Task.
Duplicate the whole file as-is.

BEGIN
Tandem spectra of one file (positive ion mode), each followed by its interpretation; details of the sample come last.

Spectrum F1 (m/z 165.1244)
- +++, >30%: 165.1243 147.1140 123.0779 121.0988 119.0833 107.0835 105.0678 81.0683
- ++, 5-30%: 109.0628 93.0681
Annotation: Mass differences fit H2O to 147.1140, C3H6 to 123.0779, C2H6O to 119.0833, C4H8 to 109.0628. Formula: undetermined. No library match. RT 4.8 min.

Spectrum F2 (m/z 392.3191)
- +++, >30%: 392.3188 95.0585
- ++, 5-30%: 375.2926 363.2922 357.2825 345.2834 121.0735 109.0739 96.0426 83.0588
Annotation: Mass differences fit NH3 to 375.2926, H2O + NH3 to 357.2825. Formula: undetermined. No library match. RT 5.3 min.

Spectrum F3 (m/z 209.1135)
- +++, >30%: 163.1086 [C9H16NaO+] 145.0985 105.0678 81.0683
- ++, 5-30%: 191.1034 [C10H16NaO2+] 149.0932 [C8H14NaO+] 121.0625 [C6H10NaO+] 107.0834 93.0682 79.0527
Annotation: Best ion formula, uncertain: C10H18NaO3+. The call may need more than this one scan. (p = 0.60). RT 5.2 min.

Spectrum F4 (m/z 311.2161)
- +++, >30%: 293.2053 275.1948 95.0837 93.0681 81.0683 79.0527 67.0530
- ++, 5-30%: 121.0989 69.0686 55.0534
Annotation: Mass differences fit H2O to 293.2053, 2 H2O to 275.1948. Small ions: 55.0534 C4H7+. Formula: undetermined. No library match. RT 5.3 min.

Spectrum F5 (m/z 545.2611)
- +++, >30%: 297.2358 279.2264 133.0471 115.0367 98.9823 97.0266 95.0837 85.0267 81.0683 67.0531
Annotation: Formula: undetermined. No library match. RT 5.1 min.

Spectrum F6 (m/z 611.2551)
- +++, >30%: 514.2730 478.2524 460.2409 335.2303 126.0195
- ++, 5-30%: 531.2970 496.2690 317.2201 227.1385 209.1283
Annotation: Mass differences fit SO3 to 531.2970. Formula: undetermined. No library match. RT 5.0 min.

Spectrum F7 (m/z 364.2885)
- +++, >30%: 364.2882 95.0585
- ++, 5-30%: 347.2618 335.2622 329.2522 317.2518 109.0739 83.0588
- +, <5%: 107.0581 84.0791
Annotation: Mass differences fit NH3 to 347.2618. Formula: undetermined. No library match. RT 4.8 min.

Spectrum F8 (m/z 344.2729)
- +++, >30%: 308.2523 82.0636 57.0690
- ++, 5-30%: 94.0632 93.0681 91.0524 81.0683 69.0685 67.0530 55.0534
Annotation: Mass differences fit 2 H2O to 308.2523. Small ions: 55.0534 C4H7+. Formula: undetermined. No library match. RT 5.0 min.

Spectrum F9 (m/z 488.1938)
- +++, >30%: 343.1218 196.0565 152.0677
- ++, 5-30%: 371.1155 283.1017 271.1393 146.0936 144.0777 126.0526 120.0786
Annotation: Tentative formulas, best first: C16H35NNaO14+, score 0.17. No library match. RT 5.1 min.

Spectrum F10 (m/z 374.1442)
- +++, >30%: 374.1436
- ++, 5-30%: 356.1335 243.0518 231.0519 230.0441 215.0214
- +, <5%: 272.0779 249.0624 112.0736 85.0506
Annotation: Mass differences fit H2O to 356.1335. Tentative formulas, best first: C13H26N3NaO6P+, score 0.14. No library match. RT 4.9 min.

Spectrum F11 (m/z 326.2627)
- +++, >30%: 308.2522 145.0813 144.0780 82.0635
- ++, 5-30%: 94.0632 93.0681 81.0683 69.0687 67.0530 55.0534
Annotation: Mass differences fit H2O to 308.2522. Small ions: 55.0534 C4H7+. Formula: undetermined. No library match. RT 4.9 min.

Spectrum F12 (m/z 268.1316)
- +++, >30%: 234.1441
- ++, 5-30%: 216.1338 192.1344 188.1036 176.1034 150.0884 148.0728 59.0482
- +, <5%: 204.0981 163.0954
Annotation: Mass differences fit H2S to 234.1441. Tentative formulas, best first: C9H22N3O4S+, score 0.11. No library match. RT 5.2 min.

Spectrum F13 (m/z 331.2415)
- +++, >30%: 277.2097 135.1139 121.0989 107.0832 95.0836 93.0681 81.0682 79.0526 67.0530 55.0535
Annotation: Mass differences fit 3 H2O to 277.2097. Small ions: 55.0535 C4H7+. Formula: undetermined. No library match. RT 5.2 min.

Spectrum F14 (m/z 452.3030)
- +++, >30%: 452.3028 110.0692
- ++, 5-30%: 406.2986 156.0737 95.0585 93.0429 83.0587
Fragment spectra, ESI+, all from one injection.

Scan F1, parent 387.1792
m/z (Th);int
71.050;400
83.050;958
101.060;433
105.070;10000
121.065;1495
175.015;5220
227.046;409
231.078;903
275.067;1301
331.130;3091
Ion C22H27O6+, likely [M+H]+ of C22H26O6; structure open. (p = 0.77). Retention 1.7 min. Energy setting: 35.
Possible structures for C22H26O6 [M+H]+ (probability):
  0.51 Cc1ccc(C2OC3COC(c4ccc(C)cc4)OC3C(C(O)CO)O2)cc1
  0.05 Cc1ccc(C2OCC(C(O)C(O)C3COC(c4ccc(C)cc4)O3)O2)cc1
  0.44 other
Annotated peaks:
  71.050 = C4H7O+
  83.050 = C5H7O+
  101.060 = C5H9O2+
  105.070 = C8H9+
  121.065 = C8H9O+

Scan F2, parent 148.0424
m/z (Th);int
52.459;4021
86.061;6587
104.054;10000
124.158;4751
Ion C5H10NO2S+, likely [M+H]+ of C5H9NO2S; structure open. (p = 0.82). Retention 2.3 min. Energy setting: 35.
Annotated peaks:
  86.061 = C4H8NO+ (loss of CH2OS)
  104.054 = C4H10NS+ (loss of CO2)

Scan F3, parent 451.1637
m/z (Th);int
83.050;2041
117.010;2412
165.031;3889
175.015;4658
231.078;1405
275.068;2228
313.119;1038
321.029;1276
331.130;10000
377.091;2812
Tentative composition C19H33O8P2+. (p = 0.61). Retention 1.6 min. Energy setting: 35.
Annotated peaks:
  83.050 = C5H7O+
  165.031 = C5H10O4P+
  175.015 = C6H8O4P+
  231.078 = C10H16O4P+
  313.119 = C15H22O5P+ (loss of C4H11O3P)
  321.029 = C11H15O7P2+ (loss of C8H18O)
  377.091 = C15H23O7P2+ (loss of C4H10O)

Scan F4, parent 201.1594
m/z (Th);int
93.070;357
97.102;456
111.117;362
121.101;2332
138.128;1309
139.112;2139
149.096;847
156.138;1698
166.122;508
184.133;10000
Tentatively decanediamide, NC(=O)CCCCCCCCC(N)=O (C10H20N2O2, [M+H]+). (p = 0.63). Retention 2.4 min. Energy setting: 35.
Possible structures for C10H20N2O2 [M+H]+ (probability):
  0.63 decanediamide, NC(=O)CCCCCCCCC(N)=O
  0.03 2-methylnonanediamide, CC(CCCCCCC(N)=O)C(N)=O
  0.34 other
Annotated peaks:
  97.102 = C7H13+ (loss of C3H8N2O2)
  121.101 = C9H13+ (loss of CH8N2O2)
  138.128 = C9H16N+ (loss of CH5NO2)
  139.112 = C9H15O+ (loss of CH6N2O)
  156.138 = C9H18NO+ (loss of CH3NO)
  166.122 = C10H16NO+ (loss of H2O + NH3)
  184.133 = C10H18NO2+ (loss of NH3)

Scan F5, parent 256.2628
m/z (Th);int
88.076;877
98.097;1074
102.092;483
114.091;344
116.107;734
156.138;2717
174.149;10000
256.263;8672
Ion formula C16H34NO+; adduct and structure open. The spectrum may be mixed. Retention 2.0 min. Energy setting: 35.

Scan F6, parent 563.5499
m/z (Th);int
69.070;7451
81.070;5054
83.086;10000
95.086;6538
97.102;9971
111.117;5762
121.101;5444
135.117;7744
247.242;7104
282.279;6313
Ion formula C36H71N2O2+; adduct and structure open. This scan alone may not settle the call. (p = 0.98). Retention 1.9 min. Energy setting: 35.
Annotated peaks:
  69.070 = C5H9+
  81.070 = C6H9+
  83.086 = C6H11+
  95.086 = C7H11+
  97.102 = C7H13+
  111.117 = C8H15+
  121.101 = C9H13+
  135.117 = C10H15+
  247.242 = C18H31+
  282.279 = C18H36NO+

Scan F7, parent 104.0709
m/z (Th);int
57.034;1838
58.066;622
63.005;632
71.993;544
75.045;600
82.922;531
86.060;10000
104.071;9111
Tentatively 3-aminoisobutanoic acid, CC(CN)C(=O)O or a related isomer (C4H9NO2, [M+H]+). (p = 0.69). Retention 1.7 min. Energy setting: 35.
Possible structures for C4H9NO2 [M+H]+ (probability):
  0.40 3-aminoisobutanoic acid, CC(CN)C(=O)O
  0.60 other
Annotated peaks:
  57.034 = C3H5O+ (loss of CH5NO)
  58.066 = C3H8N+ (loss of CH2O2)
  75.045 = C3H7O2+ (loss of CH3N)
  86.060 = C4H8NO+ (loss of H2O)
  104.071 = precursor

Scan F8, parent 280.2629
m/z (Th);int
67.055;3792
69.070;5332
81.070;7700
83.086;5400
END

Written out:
Tandem spectra of one file (positive ion mode), each followed by its interpretation; details of the sample come last.

Spectrum F1 (m/z 165.1244)
- +++, >30%: 165.1243 147.1140 123.0779 121.0988 119.0833 107.0835 105.0678 81.0683
- ++, 5-30%: 109.0628 93.0681
Annotation: Mass differences fit H2O to 147.1140, C3H6 to 123.0779, C2H6O to 119.0833, C4H8 to 109.0628. Formula: undetermined. No library match. RT 4.8 min.

Spectrum F2 (m/z 392.3191)
- +++, >30%: 392.3188 95.0585
- ++, 5-30%: 375.2926 363.2922 357.2825 345.2834 121.0735 109.0739 96.0426 83.0588
Annotation: Mass differences fit NH3 to 375.2926, H2O + NH3 to 357.2825. Formula: undetermined. No library match. RT 5.3 min.

Spectrum F3 (m/z 209.1135)
- +++, >30%: 163.1086 [C9H16NaO+] 145.0985 105.0678 81.0683
- ++, 5-30%: 191.1034 [C10H16NaO2+] 149.0932 [C8H14NaO+] 121.0625 [C6H10NaO+] 107.0834 93.0682 79.0527
Annotation: Best ion formula, uncertain: C10H18NaO3+. The call may need more than this one scan. (p = 0.60). RT 5.2 min.

Spectrum F4 (m/z 311.2161)
- +++, >30%: 293.2053 275.1948 95.0837 93.0681 81.0683 79.0527 67.0530
- ++, 5-30%: 121.0989 69.0686 55.0534
Annotation: Mass differences fit H2O to 293.2053, 2 H2O to 275.1948. Small ions: 55.0534 C4H7+. Formula: undetermined. No library match. RT 5.3 min.

Spectrum F5 (m/z 545.2611)
- +++, >30%: 297.2358 279.2264 133.0471 115.0367 98.9823 97.0266 95.0837 85.0267 81.0683 67.0531
Annotation: Formula: undetermined. No library match. RT 5.1 min.

Spectrum F6 (m/z 611.2551)
- +++, >30%: 514.2730 478.2524 460.2409 335.2303 126.0195
- ++, 5-30%: 531.2970 496.2690 317.2201 227.1385 209.1283
Annotation: Mass differences fit SO3 to 531.2970. Formula: undetermined. No library match. RT 5.0 min.

Spectrum F7 (m/z 364.2885)
- +++, >30%: 364.2882 95.0585
- ++, 5-30%: 347.2618 335.2622 329.2522 317.2518 109.0739 83.0588
- +, <5%: 107.0581 84.0791
Annotation: Mass differences fit NH3 to 347.2618. Formula: undetermined. No library match. RT 4.8 min.

Spectrum F8 (m/z 344.2729)
- +++, >30%: 308.2523 82.0636 57.0690
- ++, 5-30%: 94.0632 93.0681 91.0524 81.0683 69.0685 67.0530 55.0534
Annotation: Mass differences fit 2 H2O to 308.2523. Small ions: 55.0534 C4H7+. Formula: undetermined. No library match. RT 5.0 min.

Spectrum F9 (m/z 488.1938)
- +++, >30%: 343.1218 196.0565 152.0677
- ++, 5-30%: 371.1155 283.1017 271.1393 146.0936 144.0777 126.0526 120.0786
Annotation: Tentative formulas, best first: C16H35NNaO14+, score 0.17. No library match. RT 5.1 min.

Spectrum F10 (m/z 374.1442)
- +++, >30%: 374.1436
- ++, 5-30%: 356.1335 243.0518 231.0519 230.0441 215.0214
- +, <5%: 272.0779 249.0624 112.0736 85.0506
Annotation: Mass differences fit H2O to 356.1335. Tentative formulas, best first: C13H26N3NaO6P+, score 0.14. No library match. RT 4.9 min.

Spectrum F11 (m/z 326.2627)
- +++, >30%: 308.2522 145.0813 144.0780 82.0635
- ++, 5-30%: 94.0632 93.0681 81.0683 69.0687 67.0530 55.0534
Annotation: Mass differences fit H2O to 308.2522. Small ions: 55.0534 C4H7+. Formula: undetermined. No library match. RT 4.9 min.

Spectrum F12 (m/z 268.1316)
- +++, >30%: 234.1441
- ++, 5-30%: 216.1338 192.1344 188.1036 176.1034 150.0884 148.0728 59.0482
- +, <5%: 204.0981 163.0954
Annotation: Mass differences fit H2S to 234.1441. Tentative formulas, best first: C9H22N3O4S+, score 0.11. No library match. RT 5.2 min.

Spectrum F13 (m/z 331.2415)
- +++, >30%: 277.2097 135.1139 121.0989 107.0832 95.0836 93.0681 81.0682 79.0526 67.0530 55.0535
Annotation: Mass differences fit 3 H2O to 277.2097. Small ions: 55.0535 C4H7+. Formula: undetermined. No library match. RT 5.2 min.

Spectrum F14 (m/z 452.3030)
- +++, >30%: 452.3028 110.0692
- ++, 5-30%: 406.2986 156.0737 95.0585 93.0429 83.0587
Fragment spectra, ESI+, all from one injection.

Scan F1, parent 387.1792
m/z (Th);int
71.050;400
83.050;958
101.060;433
105.070;10000
121.065;1495
175.015;5220
227.046;409
231.078;903
275.067;1301
331.130;3091
Ion C22H27O6+, likely [M+H]+ of C22H26O6; structure open. (p = 0.77). Retention 1.7 min. Energy setting: 35.
Possible structures for C22H26O6 [M+H]+ (probability):
  0.51 Cc1ccc(C2OC3COC(c4ccc(C)cc4)OC3C(C(O)CO)O2)cc1
  0.05 Cc1ccc(C2OCC(C(O)C(O)C3COC(c4ccc(C)cc4)O3)O2)cc1
  0.44 other
Annotated peaks:
  71.050 = C4H7O+
  83.050 = C5H7O+
  101.060 = C5H9O2+
  105.070 = C8H9+
  121.065 = C8H9O+

Scan F2, parent 148.0424
m/z (Th);int
52.459;4021
86.061;6587
104.054;10000
124.158;4751
Ion C5H10NO2S+, likely [M+H]+ of C5H9NO2S; structure open. (p = 0.82). Retention 2.3 min. Energy setting: 35.
Annotated peaks:
  86.061 = C4H8NO+ (loss of CH2OS)
  104.054 = C4H10NS+ (loss of CO2)

Scan F3, parent 451.1637
m/z (Th);int
83.050;2041
117.010;2412
165.031;3889
175.015;4658
231.078;1405
275.068;2228
313.119;1038
321.029;1276
331.130;10000
377.091;2812
Tentative composition C19H33O8P2+. (p = 0.61). Retention 1.6 min. Energy setting: 35.
Annotated peaks:
  83.050 = C5H7O+
  165.031 = C5H10O4P+
  175.015 = C6H8O4P+
  231.078 = C10H16O4P+
  313.119 = C15H22O5P+ (loss of C4H11O3P)
  321.029 = C11H15O7P2+ (loss of C8H18O)
  377.091 = C15H23O7P2+ (loss of C4H10O)

Scan F4, parent 201.1594
m/z (Th);int
93.070;357
97.102;456
111.117;362
121.101;2332
138.128;1309
139.112;2139
149.096;847
156.138;1698
166.122;508
184.133;10000
Tentatively decanediamide, NC(=O)CCCCCCCCC(N)=O (C10H20N2O2, [M+H]+). (p = 0.63). Retention 2.4 min. Energy setting: 35.
Possible structures for C10H20N2O2 [M+H]+ (probability):
  0.63 decanediamide, NC(=O)CCCCCCCCC(N)=O
  0.03 2-methylnonanediamide, CC(CCCCCCC(N)=O)C(N)=O
  0.34 other
Annotated peaks:
  97.102 = C7H13+ (loss of C3H8N2O2)
  121.101 = C9H13+ (loss of CH8N2O2)
  138.128 = C9H16N+ (loss of CH5NO2)
  139.112 = C9H15O+ (loss of CH6N2O)
  156.138 = C9H18NO+ (loss of CH3NO)
  166.122 = C10H16NO+ (loss of H2O + NH3)
  184.133 = C10H18NO2+ (loss of NH3)

Scan F5, parent 256.2628
m/z (Th);int
88.076;877
98.097;1074
102.092;483
114.091;344
116.107;734
156.138;2717
174.149;10000
256.263;8672
Ion formula C16H34NO+; adduct and structure open. The spectrum may be mixed. Retention 2.0 min. Energy setting: 35.

Scan F6, parent 563.5499
m/z (Th);int
69.070;7451
81.070;5054
83.086;10000
95.086;6538
97.102;9971
111.117;5762
121.101;5444
135.117;7744
247.242;7104
282.279;6313
Ion formula C36H71N2O2+; adduct and structure open. This scan alone may not settle the call. (p = 0.98). Retention 1.9 min. Energy setting: 35.
Annotated peaks:
  69.070 = C5H9+
  81.070 = C6H9+
  83.086 = C6H11+
  95.086 = C7H11+
  97.102 = C7H13+
  111.117 = C8H15+
  121.101 = C9H13+
  135.117 = C10H15+
  247.242 = C18H31+
  282.279 = C18H36NO+

Scan F7, parent 104.0709
m/z (Th);int
57.034;1838
58.066;622
63.005;632
71.993;544
75.045;600
82.922;531
86.060;10000
104.071;9111
Tentatively 3-aminoisobutanoic acid, CC(CN)C(=O)O or a related isomer (C4H9NO2, [M+H]+). (p = 0.69). Retention 1.7 min. Energy setting: 35.
Possible structures for C4H9NO2 [M+H]+ (probability):
  0.40 3-aminoisobutanoic acid, CC(CN)C(=O)O
  0.60 other
Annotated peaks:
  57.034 = C3H5O+ (loss of CH5NO)
  58.066 = C3H8N+ (loss of CH2O2)
  75.045 = C3H7O2+ (loss of CH3N)
  86.060 = C4H8NO+ (loss of H2O)
  104.071 = precursor

Scan F8, parent 280.2629
m/z (Th);int
67.055;3792
69.070;5332
81.070;7700
83.086;5400